Potential Risks and Disadvantages:
- Many women welcome their monthly period as it provides reassurance about their continued fertility and femininity or lets them know they are not pregnant. In fact, according to research done by Wyeth, 50 percent of the women surveyed welcomed their periods as a sign that they were not pregnant and nearly 25 percent revealed that they felt their periods were a natural part of womanhood
- The continuous exposure to hormones associated with Lybrel has been a source of concern for some people. However, many health-care providers point out that seven additional days of low-dose hormone exposure per month are unlikely to significantly increase any risks beyond those faced by women taking other types of combination birth control pill
- The low doses of hormones used in Lybrel may cause breakthrough bleeding (unexpected spotting)
- One of the greatest concerns is that the long-term safety of continuous contraception remains unknown. There is some apprehension that continuous hormone treatments could increase the risk of breast cancer; however, there is no evidence to back this up
- Another concern about Lybrel: Since approximately 1 to 8 percent of oral contraceptive users become pregnant each year, young women who have never been pregnant and are taking Lybrel may not recognize pregnancy-related symptoms if they are indeed pregnant since they cannot rely on a missing period to indicate a pregnancy
- Lybrel has the same side effects as other hormonal methods
- In women who smoke
- In women age 35 and older (should be monitored while taking Lybrel)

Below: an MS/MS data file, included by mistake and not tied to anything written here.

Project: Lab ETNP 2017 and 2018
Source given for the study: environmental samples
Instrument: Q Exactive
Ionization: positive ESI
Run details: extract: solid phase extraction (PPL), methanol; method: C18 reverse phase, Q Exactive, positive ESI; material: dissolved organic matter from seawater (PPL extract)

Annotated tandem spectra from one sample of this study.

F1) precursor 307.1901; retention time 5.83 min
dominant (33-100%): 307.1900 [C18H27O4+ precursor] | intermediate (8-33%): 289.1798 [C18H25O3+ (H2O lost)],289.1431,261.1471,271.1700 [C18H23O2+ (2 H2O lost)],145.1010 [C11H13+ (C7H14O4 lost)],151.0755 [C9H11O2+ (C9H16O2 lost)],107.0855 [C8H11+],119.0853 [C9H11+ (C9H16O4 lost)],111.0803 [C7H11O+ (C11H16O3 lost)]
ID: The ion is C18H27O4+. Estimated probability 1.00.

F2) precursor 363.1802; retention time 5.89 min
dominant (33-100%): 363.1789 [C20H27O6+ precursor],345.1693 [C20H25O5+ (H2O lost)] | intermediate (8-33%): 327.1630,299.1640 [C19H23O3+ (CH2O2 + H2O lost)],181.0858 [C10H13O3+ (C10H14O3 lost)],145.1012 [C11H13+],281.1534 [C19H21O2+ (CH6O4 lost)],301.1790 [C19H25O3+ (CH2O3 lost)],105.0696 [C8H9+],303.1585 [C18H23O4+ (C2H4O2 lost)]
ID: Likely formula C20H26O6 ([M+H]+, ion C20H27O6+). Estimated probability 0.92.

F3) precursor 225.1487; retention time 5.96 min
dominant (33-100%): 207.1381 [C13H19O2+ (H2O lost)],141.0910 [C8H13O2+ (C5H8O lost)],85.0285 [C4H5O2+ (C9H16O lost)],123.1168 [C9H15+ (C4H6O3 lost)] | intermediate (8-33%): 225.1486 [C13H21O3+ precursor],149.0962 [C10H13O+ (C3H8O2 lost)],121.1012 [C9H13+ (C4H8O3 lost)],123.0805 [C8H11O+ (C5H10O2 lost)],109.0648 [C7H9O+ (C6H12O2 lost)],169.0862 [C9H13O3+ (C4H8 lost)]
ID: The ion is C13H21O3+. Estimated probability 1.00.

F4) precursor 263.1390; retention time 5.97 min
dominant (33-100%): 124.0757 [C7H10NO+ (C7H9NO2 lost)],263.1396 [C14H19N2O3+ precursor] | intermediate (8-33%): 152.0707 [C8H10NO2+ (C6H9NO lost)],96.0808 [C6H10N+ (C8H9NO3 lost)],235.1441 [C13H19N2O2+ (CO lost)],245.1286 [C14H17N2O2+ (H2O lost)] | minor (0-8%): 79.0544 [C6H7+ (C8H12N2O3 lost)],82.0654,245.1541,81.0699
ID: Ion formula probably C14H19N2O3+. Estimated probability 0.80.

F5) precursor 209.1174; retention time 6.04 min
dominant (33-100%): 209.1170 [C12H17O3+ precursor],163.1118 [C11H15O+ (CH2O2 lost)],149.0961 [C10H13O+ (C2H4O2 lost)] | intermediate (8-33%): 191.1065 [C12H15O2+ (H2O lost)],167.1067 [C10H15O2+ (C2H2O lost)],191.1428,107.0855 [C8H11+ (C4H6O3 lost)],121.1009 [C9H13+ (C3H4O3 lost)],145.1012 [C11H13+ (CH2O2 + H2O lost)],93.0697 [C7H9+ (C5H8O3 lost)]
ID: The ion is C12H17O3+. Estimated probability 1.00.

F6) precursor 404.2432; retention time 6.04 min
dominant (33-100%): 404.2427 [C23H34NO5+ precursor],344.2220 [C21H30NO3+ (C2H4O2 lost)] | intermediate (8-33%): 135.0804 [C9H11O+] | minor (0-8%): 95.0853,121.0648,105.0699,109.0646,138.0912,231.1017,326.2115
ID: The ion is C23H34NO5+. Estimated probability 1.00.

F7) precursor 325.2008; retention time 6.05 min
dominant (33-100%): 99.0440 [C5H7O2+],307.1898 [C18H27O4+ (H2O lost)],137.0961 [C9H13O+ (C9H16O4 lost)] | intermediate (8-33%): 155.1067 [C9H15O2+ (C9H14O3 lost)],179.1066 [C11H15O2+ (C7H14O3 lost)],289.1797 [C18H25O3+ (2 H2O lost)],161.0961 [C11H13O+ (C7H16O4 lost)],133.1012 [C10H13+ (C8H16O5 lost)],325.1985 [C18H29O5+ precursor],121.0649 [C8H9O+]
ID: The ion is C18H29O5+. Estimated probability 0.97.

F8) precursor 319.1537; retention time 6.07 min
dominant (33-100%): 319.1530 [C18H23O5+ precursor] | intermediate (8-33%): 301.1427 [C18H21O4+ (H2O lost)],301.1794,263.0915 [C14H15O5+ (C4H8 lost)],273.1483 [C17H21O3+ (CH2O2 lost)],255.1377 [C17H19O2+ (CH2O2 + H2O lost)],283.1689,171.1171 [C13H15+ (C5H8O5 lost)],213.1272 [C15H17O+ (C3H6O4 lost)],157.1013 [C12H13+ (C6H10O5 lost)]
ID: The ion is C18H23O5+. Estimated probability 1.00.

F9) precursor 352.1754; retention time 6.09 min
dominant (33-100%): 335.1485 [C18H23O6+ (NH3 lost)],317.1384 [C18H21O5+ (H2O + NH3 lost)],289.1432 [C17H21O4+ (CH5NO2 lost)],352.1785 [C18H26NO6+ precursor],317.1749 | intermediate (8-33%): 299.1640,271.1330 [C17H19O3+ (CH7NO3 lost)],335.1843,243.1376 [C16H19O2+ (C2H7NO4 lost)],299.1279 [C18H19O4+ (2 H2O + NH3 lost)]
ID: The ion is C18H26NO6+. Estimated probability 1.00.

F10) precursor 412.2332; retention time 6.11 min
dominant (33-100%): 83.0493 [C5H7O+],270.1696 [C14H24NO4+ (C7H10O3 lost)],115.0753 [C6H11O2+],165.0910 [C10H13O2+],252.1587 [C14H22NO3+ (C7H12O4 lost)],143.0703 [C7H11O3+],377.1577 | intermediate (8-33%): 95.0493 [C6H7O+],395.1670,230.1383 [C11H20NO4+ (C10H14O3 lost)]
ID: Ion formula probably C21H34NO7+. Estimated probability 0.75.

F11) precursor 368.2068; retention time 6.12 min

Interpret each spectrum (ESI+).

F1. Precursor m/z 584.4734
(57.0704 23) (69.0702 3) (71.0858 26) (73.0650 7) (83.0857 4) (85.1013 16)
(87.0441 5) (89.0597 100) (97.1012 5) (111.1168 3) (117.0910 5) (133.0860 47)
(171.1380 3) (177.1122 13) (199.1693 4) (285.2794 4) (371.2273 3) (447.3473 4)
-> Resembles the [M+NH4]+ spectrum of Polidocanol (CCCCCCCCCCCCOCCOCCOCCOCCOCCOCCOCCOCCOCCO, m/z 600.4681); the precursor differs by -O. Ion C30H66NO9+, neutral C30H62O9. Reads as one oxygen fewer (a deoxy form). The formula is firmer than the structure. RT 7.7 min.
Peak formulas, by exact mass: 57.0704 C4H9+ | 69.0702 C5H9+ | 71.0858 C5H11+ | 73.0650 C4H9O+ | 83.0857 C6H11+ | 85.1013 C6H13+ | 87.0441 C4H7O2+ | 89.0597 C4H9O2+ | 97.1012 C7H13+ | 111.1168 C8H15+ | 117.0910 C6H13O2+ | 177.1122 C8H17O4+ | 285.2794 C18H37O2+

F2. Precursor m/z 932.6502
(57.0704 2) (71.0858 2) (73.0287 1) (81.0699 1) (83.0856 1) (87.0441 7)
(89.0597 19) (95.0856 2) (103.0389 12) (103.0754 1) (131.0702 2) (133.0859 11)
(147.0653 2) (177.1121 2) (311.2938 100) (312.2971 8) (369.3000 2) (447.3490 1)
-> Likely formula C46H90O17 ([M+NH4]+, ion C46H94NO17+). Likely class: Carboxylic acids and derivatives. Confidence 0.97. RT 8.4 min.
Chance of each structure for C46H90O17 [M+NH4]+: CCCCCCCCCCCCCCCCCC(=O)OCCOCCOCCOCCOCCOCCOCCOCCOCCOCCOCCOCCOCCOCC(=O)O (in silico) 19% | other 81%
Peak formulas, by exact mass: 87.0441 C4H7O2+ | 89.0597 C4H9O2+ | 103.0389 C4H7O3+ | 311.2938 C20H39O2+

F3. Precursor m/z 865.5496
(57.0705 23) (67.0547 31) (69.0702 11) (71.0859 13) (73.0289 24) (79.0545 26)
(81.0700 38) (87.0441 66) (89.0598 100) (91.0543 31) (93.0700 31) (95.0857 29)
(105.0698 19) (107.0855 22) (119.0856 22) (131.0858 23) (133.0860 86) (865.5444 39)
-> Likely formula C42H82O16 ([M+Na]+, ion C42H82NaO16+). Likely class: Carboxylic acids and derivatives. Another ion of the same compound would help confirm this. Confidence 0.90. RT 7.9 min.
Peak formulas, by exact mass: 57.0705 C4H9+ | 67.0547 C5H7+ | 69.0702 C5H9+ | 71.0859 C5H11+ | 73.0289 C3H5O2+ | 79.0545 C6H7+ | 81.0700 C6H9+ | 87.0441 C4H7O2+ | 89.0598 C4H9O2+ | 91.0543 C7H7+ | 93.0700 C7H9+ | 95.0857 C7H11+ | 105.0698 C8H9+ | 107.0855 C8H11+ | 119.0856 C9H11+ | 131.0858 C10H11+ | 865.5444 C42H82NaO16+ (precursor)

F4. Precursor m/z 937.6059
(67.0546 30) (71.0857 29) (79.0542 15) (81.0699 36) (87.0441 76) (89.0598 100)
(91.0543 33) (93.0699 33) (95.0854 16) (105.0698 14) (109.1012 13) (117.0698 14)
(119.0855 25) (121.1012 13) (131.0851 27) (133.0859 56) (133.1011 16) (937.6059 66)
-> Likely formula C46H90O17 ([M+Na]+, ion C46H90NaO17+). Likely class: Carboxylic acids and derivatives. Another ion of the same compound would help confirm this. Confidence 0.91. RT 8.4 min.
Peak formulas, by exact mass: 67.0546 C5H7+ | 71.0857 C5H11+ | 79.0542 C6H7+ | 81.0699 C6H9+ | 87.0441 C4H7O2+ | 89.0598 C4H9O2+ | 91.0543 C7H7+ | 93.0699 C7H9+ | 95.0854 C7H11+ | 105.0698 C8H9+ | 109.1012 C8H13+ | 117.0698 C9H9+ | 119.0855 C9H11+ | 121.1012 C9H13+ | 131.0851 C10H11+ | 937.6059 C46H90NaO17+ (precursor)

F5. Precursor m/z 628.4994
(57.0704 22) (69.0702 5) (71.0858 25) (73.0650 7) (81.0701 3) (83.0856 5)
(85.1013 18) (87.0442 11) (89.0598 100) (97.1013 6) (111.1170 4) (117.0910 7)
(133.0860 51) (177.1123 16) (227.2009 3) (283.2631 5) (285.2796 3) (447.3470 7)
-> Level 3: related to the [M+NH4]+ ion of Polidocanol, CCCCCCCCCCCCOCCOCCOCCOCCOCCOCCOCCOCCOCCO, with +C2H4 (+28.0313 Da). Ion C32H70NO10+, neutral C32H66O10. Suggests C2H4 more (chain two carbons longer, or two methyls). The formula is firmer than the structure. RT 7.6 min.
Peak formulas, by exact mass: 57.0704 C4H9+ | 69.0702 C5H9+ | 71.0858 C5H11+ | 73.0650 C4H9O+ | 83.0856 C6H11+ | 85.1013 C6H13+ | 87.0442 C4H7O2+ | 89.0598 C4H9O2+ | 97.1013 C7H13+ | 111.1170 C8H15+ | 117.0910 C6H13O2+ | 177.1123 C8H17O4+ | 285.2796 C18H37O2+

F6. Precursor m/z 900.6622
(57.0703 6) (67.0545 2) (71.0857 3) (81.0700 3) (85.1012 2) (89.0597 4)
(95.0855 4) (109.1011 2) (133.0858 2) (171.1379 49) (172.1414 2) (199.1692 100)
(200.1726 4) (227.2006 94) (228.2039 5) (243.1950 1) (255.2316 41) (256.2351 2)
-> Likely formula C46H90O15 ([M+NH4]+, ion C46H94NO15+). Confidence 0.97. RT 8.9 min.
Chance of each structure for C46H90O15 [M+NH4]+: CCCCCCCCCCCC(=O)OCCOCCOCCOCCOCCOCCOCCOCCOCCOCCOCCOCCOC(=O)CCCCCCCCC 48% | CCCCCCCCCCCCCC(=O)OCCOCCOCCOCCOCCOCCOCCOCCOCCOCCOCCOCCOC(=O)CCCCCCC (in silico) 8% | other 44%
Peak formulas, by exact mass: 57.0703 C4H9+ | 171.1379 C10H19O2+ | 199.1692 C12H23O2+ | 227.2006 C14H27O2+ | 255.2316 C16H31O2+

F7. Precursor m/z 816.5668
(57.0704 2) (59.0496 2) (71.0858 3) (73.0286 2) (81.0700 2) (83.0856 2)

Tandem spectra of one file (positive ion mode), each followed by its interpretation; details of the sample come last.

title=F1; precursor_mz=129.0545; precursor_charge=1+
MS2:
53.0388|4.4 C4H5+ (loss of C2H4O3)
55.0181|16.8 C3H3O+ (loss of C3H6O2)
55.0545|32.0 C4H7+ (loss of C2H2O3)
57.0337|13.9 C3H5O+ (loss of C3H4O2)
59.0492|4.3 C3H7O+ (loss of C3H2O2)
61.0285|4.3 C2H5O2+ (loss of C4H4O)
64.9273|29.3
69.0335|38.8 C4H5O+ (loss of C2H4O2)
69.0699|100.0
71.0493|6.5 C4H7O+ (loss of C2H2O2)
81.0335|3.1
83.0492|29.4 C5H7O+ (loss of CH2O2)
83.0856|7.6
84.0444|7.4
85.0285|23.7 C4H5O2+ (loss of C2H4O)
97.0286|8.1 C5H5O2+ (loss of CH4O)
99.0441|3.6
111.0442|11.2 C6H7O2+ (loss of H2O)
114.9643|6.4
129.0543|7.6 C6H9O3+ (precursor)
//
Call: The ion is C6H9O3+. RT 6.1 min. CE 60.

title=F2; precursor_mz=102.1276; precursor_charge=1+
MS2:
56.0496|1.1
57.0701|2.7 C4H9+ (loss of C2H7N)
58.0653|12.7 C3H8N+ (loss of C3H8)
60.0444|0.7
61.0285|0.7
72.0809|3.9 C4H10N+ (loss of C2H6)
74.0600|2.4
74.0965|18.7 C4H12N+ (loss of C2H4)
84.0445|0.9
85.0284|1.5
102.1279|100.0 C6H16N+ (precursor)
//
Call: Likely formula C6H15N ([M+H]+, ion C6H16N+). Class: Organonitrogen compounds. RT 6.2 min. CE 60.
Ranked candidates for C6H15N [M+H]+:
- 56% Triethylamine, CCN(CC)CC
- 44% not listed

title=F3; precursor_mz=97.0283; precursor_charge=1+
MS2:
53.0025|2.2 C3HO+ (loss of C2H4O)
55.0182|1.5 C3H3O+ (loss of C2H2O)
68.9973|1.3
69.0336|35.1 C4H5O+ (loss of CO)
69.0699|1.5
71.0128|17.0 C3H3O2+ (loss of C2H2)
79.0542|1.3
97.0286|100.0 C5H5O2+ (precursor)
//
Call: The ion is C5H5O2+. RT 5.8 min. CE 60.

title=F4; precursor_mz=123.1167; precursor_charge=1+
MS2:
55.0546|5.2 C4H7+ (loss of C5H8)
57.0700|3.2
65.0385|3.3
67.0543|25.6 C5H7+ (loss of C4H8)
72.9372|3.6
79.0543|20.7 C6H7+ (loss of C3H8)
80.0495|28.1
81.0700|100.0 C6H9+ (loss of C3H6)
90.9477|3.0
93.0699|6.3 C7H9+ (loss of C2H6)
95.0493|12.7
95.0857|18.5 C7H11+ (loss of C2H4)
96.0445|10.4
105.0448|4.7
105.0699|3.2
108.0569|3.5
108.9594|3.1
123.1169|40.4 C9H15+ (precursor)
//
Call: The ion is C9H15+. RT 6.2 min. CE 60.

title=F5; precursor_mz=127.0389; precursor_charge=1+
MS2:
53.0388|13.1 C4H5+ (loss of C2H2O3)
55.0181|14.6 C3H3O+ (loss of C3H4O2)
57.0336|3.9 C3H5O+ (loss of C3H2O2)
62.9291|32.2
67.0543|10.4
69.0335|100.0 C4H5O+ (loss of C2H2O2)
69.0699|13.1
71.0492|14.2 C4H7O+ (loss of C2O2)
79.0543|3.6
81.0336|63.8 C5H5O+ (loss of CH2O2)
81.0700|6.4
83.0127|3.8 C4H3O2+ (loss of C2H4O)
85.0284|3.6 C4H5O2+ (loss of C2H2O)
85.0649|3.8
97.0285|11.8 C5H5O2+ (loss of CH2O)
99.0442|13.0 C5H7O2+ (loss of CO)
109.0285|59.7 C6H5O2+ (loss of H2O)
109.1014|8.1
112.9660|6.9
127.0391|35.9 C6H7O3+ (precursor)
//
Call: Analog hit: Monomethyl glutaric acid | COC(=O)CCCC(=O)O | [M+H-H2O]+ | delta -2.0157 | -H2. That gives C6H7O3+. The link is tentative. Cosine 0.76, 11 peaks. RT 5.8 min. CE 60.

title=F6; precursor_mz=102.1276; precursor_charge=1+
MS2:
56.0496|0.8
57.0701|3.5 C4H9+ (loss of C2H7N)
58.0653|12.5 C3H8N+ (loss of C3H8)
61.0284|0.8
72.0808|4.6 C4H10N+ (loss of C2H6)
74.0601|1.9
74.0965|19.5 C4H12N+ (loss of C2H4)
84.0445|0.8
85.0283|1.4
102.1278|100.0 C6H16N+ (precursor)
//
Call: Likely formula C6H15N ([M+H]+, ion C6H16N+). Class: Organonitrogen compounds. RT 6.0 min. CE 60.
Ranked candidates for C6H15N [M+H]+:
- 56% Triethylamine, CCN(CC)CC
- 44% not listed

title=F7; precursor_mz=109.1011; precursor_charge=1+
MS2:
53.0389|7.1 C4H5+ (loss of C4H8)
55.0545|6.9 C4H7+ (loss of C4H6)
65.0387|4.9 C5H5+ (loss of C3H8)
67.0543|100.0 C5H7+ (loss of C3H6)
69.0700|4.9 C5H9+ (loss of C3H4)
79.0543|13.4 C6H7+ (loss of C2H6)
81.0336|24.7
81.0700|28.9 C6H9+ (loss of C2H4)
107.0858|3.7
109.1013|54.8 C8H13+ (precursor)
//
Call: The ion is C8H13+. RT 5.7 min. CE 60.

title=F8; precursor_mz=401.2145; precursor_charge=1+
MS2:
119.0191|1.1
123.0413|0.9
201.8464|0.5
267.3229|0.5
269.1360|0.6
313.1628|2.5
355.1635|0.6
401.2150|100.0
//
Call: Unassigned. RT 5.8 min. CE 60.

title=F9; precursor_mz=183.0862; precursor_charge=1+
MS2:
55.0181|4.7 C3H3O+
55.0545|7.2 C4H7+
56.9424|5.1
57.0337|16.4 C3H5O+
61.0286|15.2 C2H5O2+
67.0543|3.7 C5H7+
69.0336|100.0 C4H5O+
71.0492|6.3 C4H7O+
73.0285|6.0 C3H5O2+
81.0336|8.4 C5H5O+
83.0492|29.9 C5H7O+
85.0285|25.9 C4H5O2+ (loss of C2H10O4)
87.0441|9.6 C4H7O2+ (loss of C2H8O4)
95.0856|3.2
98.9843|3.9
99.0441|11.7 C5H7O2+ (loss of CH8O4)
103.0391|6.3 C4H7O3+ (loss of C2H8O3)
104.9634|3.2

- In women who are 35 or older and smoke
- In women who have conditions associated with a heart attack (such as, high cholesterol, high blood pressure, diabetes and conditions that increase the risk of blood clotting)
- More on: Women Who Should Not Use Hormonal Contraceptives
Health-care professionals and additional data reveal that Lybrel is just as safe as other combination birth control pills and preliminary research yields that the effectiveness of Lybrel is similar to that of oral contraceptives as well.
Findings presented at the 55th Annual Clinical Meeting of the American College of Obstetricians and Gynecologists showed that when Lybrel was compared with a traditional 21-day combination oral contraceptive:
- Of the 323 women who took Lybrel, 0 became pregnant
- Of the 318 women who took a traditional 21-day oral contraceptive, three became pregnant
How to Obtain Lybrel:
In order to obtain a prescription for the Lybrel, a woman has to have a medical evaluation, blood pressure check, and possibly a pelvic exam by a physician. Women can then have the prescription filled at a local pharmacy.
Lybrel may be purchased at a drugstore or clinic as long as a woman has a valid prescription. A woman should check with her private health insurance policy as coverage for birth control varies. Medicaid may sometimes cover these costs. In general, the charges from family planning clinics will usually be less than private health-care providers.
In addition to the cost of the year supply of Lybrel, there is also the cost associated with the medical examination in order to obtain a prescription. At the time of the publishing of this article, Wyeth Pharmaceuticals has declined comment as what it would cost to purchase Lybel.
Lybrel offers no protection against sexually transmitted infections.
What Are Your Thoughts About Lybrel?Please Place Your Vote in Both of Our Lybrel Polls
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